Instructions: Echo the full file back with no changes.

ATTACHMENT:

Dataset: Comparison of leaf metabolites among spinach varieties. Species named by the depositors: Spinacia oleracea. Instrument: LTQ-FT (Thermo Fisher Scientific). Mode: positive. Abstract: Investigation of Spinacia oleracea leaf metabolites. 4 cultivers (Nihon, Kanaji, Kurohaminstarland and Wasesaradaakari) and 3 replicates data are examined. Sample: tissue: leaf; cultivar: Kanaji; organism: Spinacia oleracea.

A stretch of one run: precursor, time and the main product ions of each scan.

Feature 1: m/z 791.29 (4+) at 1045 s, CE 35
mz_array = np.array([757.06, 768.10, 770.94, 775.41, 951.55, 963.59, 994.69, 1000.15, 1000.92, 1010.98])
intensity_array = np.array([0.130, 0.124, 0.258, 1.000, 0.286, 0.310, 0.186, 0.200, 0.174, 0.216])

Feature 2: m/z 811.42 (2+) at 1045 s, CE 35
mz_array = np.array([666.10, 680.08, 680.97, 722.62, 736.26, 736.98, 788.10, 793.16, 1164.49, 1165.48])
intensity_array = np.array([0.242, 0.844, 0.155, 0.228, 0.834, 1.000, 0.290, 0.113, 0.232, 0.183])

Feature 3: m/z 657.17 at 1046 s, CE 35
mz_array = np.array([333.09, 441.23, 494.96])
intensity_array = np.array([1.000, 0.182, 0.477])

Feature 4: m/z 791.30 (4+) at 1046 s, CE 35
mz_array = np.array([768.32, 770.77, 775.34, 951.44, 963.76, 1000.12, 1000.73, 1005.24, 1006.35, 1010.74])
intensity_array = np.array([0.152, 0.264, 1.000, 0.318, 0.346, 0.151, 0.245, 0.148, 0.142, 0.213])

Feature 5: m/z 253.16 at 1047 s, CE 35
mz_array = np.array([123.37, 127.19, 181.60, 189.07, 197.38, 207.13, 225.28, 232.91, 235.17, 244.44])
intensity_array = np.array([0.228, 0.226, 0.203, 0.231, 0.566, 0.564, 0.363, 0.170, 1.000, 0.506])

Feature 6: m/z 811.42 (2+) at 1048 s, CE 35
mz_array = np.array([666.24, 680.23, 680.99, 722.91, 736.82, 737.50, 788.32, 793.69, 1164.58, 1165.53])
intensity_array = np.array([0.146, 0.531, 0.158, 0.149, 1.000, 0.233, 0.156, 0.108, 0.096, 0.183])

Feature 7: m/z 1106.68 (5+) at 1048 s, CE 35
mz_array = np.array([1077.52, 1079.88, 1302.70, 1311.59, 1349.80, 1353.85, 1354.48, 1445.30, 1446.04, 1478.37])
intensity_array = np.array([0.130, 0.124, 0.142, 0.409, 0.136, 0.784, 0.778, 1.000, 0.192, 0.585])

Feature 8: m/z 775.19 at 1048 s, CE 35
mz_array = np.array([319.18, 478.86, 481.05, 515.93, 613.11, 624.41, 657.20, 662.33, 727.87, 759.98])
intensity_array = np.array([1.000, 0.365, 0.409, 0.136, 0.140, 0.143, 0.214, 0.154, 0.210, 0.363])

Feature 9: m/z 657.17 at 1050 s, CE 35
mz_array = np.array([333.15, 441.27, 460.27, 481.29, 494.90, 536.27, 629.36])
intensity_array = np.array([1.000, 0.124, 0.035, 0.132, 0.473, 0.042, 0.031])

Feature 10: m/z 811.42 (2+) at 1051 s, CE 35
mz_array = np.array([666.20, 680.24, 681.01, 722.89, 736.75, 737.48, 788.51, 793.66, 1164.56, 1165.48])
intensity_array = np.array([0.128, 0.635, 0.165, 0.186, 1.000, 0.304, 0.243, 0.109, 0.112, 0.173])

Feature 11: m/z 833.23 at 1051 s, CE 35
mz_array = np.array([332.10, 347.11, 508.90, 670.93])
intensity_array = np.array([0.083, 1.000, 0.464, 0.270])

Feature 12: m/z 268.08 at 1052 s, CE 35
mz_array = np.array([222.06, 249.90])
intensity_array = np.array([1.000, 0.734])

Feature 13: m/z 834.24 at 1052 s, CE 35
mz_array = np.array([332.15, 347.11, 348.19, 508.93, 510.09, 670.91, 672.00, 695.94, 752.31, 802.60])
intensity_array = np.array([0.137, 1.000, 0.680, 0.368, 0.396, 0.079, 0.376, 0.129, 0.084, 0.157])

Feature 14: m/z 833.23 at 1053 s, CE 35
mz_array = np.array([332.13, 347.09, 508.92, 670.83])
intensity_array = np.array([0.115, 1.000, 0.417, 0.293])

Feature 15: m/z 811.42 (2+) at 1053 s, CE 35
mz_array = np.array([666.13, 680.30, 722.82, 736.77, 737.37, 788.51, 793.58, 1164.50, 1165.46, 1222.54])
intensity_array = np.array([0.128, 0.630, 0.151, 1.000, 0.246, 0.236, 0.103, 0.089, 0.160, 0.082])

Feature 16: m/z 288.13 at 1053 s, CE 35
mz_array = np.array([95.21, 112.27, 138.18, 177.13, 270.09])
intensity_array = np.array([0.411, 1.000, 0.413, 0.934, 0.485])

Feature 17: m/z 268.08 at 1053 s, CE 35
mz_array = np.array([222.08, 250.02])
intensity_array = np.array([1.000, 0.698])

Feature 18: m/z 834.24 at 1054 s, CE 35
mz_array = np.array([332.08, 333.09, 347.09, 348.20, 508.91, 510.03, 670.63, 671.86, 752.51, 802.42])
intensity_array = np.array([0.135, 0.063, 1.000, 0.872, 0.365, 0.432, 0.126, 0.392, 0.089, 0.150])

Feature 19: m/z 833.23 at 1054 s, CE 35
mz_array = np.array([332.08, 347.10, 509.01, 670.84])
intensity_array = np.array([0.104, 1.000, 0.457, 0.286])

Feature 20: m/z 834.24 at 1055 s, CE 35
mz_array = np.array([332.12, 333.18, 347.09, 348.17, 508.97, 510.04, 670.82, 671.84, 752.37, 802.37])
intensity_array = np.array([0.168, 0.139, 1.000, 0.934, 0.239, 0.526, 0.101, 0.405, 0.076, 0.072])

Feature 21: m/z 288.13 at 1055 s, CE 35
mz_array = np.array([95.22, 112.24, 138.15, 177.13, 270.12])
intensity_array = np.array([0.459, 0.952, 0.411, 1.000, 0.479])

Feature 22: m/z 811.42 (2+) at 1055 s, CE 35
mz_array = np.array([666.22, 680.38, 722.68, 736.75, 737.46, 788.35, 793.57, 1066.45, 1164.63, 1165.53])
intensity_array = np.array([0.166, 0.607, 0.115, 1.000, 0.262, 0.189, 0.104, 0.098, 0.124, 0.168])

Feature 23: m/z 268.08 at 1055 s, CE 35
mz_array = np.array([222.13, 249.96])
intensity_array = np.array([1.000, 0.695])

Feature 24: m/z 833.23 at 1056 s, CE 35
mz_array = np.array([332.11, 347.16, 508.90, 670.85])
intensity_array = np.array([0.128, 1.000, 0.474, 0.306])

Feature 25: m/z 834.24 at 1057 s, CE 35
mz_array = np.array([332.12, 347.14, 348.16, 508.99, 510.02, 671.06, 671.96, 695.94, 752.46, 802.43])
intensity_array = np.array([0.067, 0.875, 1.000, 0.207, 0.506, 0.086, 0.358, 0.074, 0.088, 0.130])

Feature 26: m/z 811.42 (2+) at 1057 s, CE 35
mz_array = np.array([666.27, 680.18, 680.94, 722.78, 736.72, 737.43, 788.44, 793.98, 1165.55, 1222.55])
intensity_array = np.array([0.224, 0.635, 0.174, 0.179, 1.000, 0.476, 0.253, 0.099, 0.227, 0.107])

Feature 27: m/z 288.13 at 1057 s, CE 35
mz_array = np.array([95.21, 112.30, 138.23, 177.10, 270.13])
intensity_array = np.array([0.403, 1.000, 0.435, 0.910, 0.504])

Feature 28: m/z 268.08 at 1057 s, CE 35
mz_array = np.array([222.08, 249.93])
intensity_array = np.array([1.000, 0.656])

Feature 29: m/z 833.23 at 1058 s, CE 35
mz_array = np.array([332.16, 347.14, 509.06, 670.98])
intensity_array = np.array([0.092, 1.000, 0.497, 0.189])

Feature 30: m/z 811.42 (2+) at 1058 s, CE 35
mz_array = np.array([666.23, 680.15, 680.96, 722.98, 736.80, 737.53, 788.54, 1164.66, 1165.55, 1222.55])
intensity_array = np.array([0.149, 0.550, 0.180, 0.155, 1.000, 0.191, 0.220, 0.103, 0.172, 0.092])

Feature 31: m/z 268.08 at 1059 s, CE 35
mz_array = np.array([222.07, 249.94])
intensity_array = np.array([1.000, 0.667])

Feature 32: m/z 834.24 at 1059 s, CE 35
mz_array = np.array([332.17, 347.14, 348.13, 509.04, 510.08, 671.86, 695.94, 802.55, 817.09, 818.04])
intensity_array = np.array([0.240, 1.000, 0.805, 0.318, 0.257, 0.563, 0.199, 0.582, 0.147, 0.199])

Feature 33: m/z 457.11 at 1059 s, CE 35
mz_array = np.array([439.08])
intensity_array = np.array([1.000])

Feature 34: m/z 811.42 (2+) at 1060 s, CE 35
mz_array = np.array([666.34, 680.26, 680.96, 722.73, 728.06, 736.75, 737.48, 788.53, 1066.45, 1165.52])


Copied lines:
Dataset: Comparison of leaf metabolites among spinach varieties. Species named by the depositors: Spinacia oleracea. Instrument: LTQ-FT (Thermo Fisher Scientific). Mode: positive. Abstract: Investigation of Spinacia oleracea leaf metabolites. 4 cultivers (Nihon, Kanaji, Kurohaminstarland and Wasesaradaakari) and 3 replicates data are examined. Sample: tissue: leaf; cultivar: Kanaji; organism: Spinacia oleracea.

A stretch of one run: precursor, time and the main product ions of each scan.

Feature 1: m/z 791.29 (4+) at 1045 s, CE 35
mz_array = np.array([757.06, 768.10, 770.94, 775.41, 951.55, 963.59, 994.69, 1000.15, 1000.92, 1010.98])
intensity_array = np.array([0.130, 0.124, 0.258, 1.000, 0.286, 0.310, 0.186, 0.200, 0.174, 0.216])

Feature 2: m/z 811.42 (2+) at 1045 s, CE 35
mz_array = np.array([666.10, 680.08, 680.97, 722.62, 736.26, 736.98, 788.10, 793.16, 1164.49, 1165.48])
intensity_array = np.array([0.242, 0.844, 0.155, 0.228, 0.834, 1.000, 0.290, 0.113, 0.232, 0.183])

Feature 3: m/z 657.17 at 1046 s, CE 35
mz_array = np.array([333.09, 441.23, 494.96])
intensity_array = np.array([1.000, 0.182, 0.477])

Feature 4: m/z 791.30 (4+) at 1046 s, CE 35
mz_array = np.array([768.32, 770.77, 775.34, 951.44, 963.76, 1000.12, 1000.73, 1005.24, 1006.35, 1010.74])
intensity_array = np.array([0.152, 0.264, 1.000, 0.318, 0.346, 0.151, 0.245, 0.148, 0.142, 0.213])

Feature 5: m/z 253.16 at 1047 s, CE 35
mz_array = np.array([123.37, 127.19, 181.60, 189.07, 197.38, 207.13, 225.28, 232.91, 235.17, 244.44])
intensity_array = np.array([0.228, 0.226, 0.203, 0.231, 0.566, 0.564, 0.363, 0.170, 1.000, 0.506])

Feature 6: m/z 811.42 (2+) at 1048 s, CE 35
mz_array = np.array([666.24, 680.23, 680.99, 722.91, 736.82, 737.50, 788.32, 793.69, 1164.58, 1165.53])
intensity_array = np.array([0.146, 0.531, 0.158, 0.149, 1.000, 0.233, 0.156, 0.108, 0.096, 0.183])

Feature 7: m/z 1106.68 (5+) at 1048 s, CE 35
mz_array = np.array([1077.52, 1079.88, 1302.70, 1311.59, 1349.80, 1353.85, 1354.48, 1445.30, 1446.04, 1478.37])
intensity_array = np.array([0.130, 0.124, 0.142, 0.409, 0.136, 0.784, 0.778, 1.000, 0.192, 0.585])

Feature 8: m/z 775.19 at 1048 s, CE 35
mz_array = np.array([319.18, 478.86, 481.05, 515.93, 613.11, 624.41, 657.20, 662.33, 727.87, 759.98])
intensity_array = np.array([1.000, 0.365, 0.409, 0.136, 0.140, 0.143, 0.214, 0.154, 0.210, 0.363])

Feature 9: m/z 657.17 at 1050 s, CE 35
mz_array = np.array([333.15, 441.27, 460.27, 481.29, 494.90, 536.27, 629.36])
intensity_array = np.array([1.000, 0.124, 0.035, 0.132, 0.473, 0.042, 0.031])

Feature 10: m/z 811.42 (2+) at 1051 s, CE 35
mz_array = np.array([666.20, 680.24, 681.01, 722.89, 736.75, 737.48, 788.51, 793.66, 1164.56, 1165.48])
intensity_array = np.array([0.128, 0.635, 0.165, 0.186, 1.000, 0.304, 0.243, 0.109, 0.112, 0.173])

Feature 11: m/z 833.23 at 1051 s, CE 35
mz_array = np.array([332.10, 347.11, 508.90, 670.93])
intensity_array = np.array([0.083, 1.000, 0.464, 0.270])

Feature 12: m/z 268.08 at 1052 s, CE 35
mz_array = np.array([222.06, 249.90])
intensity_array = np.array([1.000, 0.734])

Feature 13: m/z 834.24 at 1052 s, CE 35
mz_array = np.array([332.15, 347.11, 348.19, 508.93, 510.09, 670.91, 672.00, 695.94, 752.31, 802.60])
intensity_array = np.array([0.137, 1.000, 0.680, 0.368, 0.396, 0.079, 0.376, 0.129, 0.084, 0.157])

Feature 14: m/z 833.23 at 1053 s, CE 35
mz_array = np.array([332.13, 347.09, 508.92, 670.83])
intensity_array = np.array([0.115, 1.000, 0.417, 0.293])

Feature 15: m/z 811.42 (2+) at 1053 s, CE 35
mz_array = np.array([666.13, 680.30, 722.82, 736.77, 737.37, 788.51, 793.58, 1164.50, 1165.46, 1222.54])
intensity_array = np.array([0.128, 0.630, 0.151, 1.000, 0.246, 0.236, 0.103, 0.089, 0.160, 0.082])

Feature 16: m/z 288.13 at 1053 s, CE 35
mz_array = np.array([95.21, 112.27, 138.18, 177.13, 270.09])
intensity_array = np.array([0.411, 1.000, 0.413, 0.934, 0.485])

Feature 17: m/z 268.08 at 1053 s, CE 35
mz_array = np.array([222.08, 250.02])
intensity_array = np.array([1.000, 0.698])

Feature 18: m/z 834.24 at 1054 s, CE 35
mz_array = np.array([332.08, 333.09, 347.09, 348.20, 508.91, 510.03, 670.63, 671.86, 752.51, 802.42])
intensity_array = np.array([0.135, 0.063, 1.000, 0.872, 0.365, 0.432, 0.126, 0.392, 0.089, 0.150])

Feature 19: m/z 833.23 at 1054 s, CE 35
mz_array = np.array([332.08, 347.10, 509.01, 670.84])
intensity_array = np.array([0.104, 1.000, 0.457, 0.286])

Feature 20: m/z 834.24 at 1055 s, CE 35
mz_array = np.array([332.12, 333.18, 347.09, 348.17, 508.97, 510.04, 670.82, 671.84, 752.37, 802.37])
intensity_array = np.array([0.168, 0.139, 1.000, 0.934, 0.239, 0.526, 0.101, 0.405, 0.076, 0.072])

Feature 21: m/z 288.13 at 1055 s, CE 35
mz_array = np.array([95.22, 112.24, 138.15, 177.13, 270.12])
intensity_array = np.array([0.459, 0.952, 0.411, 1.000, 0.479])

Feature 22: m/z 811.42 (2+) at 1055 s, CE 35
mz_array = np.array([666.22, 680.38, 722.68, 736.75, 737.46, 788.35, 793.57, 1066.45, 1164.63, 1165.53])
intensity_array = np.array([0.166, 0.607, 0.115, 1.000, 0.262, 0.189, 0.104, 0.098, 0.124, 0.168])

Feature 23: m/z 268.08 at 1055 s, CE 35
mz_array = np.array([222.13, 249.96])
intensity_array = np.array([1.000, 0.695])

Feature 24: m/z 833.23 at 1056 s, CE 35
mz_array = np.array([332.11, 347.16, 508.90, 670.85])
intensity_array = np.array([0.128, 1.000, 0.474, 0.306])

Feature 25: m/z 834.24 at 1057 s, CE 35
mz_array = np.array([332.12, 347.14, 348.16, 508.99, 510.02, 671.06, 671.96, 695.94, 752.46, 802.43])
intensity_array = np.array([0.067, 0.875, 1.000, 0.207, 0.506, 0.086, 0.358, 0.074, 0.088, 0.130])

Feature 26: m/z 811.42 (2+) at 1057 s, CE 35
mz_array = np.array([666.27, 680.18, 680.94, 722.78, 736.72, 737.43, 788.44, 793.98, 1165.55, 1222.55])
intensity_array = np.array([0.224, 0.635, 0.174, 0.179, 1.000, 0.476, 0.253, 0.099, 0.227, 0.107])

Feature 27: m/z 288.13 at 1057 s, CE 35
mz_array = np.array([95.21, 112.30, 138.23, 177.10, 270.13])
intensity_array = np.array([0.403, 1.000, 0.435, 0.910, 0.504])

Feature 28: m/z 268.08 at 1057 s, CE 35
mz_array = np.array([222.08, 249.93])
intensity_array = np.array([1.000, 0.656])

Feature 29: m/z 833.23 at 1058 s, CE 35
mz_array = np.array([332.16, 347.14, 509.06, 670.98])
intensity_array = np.array([0.092, 1.000, 0.497, 0.189])

Feature 30: m/z 811.42 (2+) at 1058 s, CE 35
mz_array = np.array([666.23, 680.15, 680.96, 722.98, 736.80, 737.53, 788.54, 1164.66, 1165.55, 1222.55])
intensity_array = np.array([0.149, 0.550, 0.180, 0.155, 1.000, 0.191, 0.220, 0.103, 0.172, 0.092])

Feature 31: m/z 268.08 at 1059 s, CE 35
mz_array = np.array([222.07, 249.94])
intensity_array = np.array([1.000, 0.667])

Feature 32: m/z 834.24 at 1059 s, CE 35
mz_array = np.array([332.17, 347.14, 348.13, 509.04, 510.08, 671.86, 695.94, 802.55, 817.09, 818.04])
intensity_array = np.array([0.240, 1.000, 0.805, 0.318, 0.257, 0.563, 0.199, 0.582, 0.147, 0.199])

Feature 33: m/z 457.11 at 1059 s, CE 35
mz_array = np.array([439.08])
intensity_array = np.array([1.000])

Feature 34: m/z 811.42 (2+) at 1060 s, CE 35
mz_array = np.array([666.34, 680.26, 680.96, 722.73, 728.06, 736.75, 737.48, 788.53, 1066.45, 1165.52])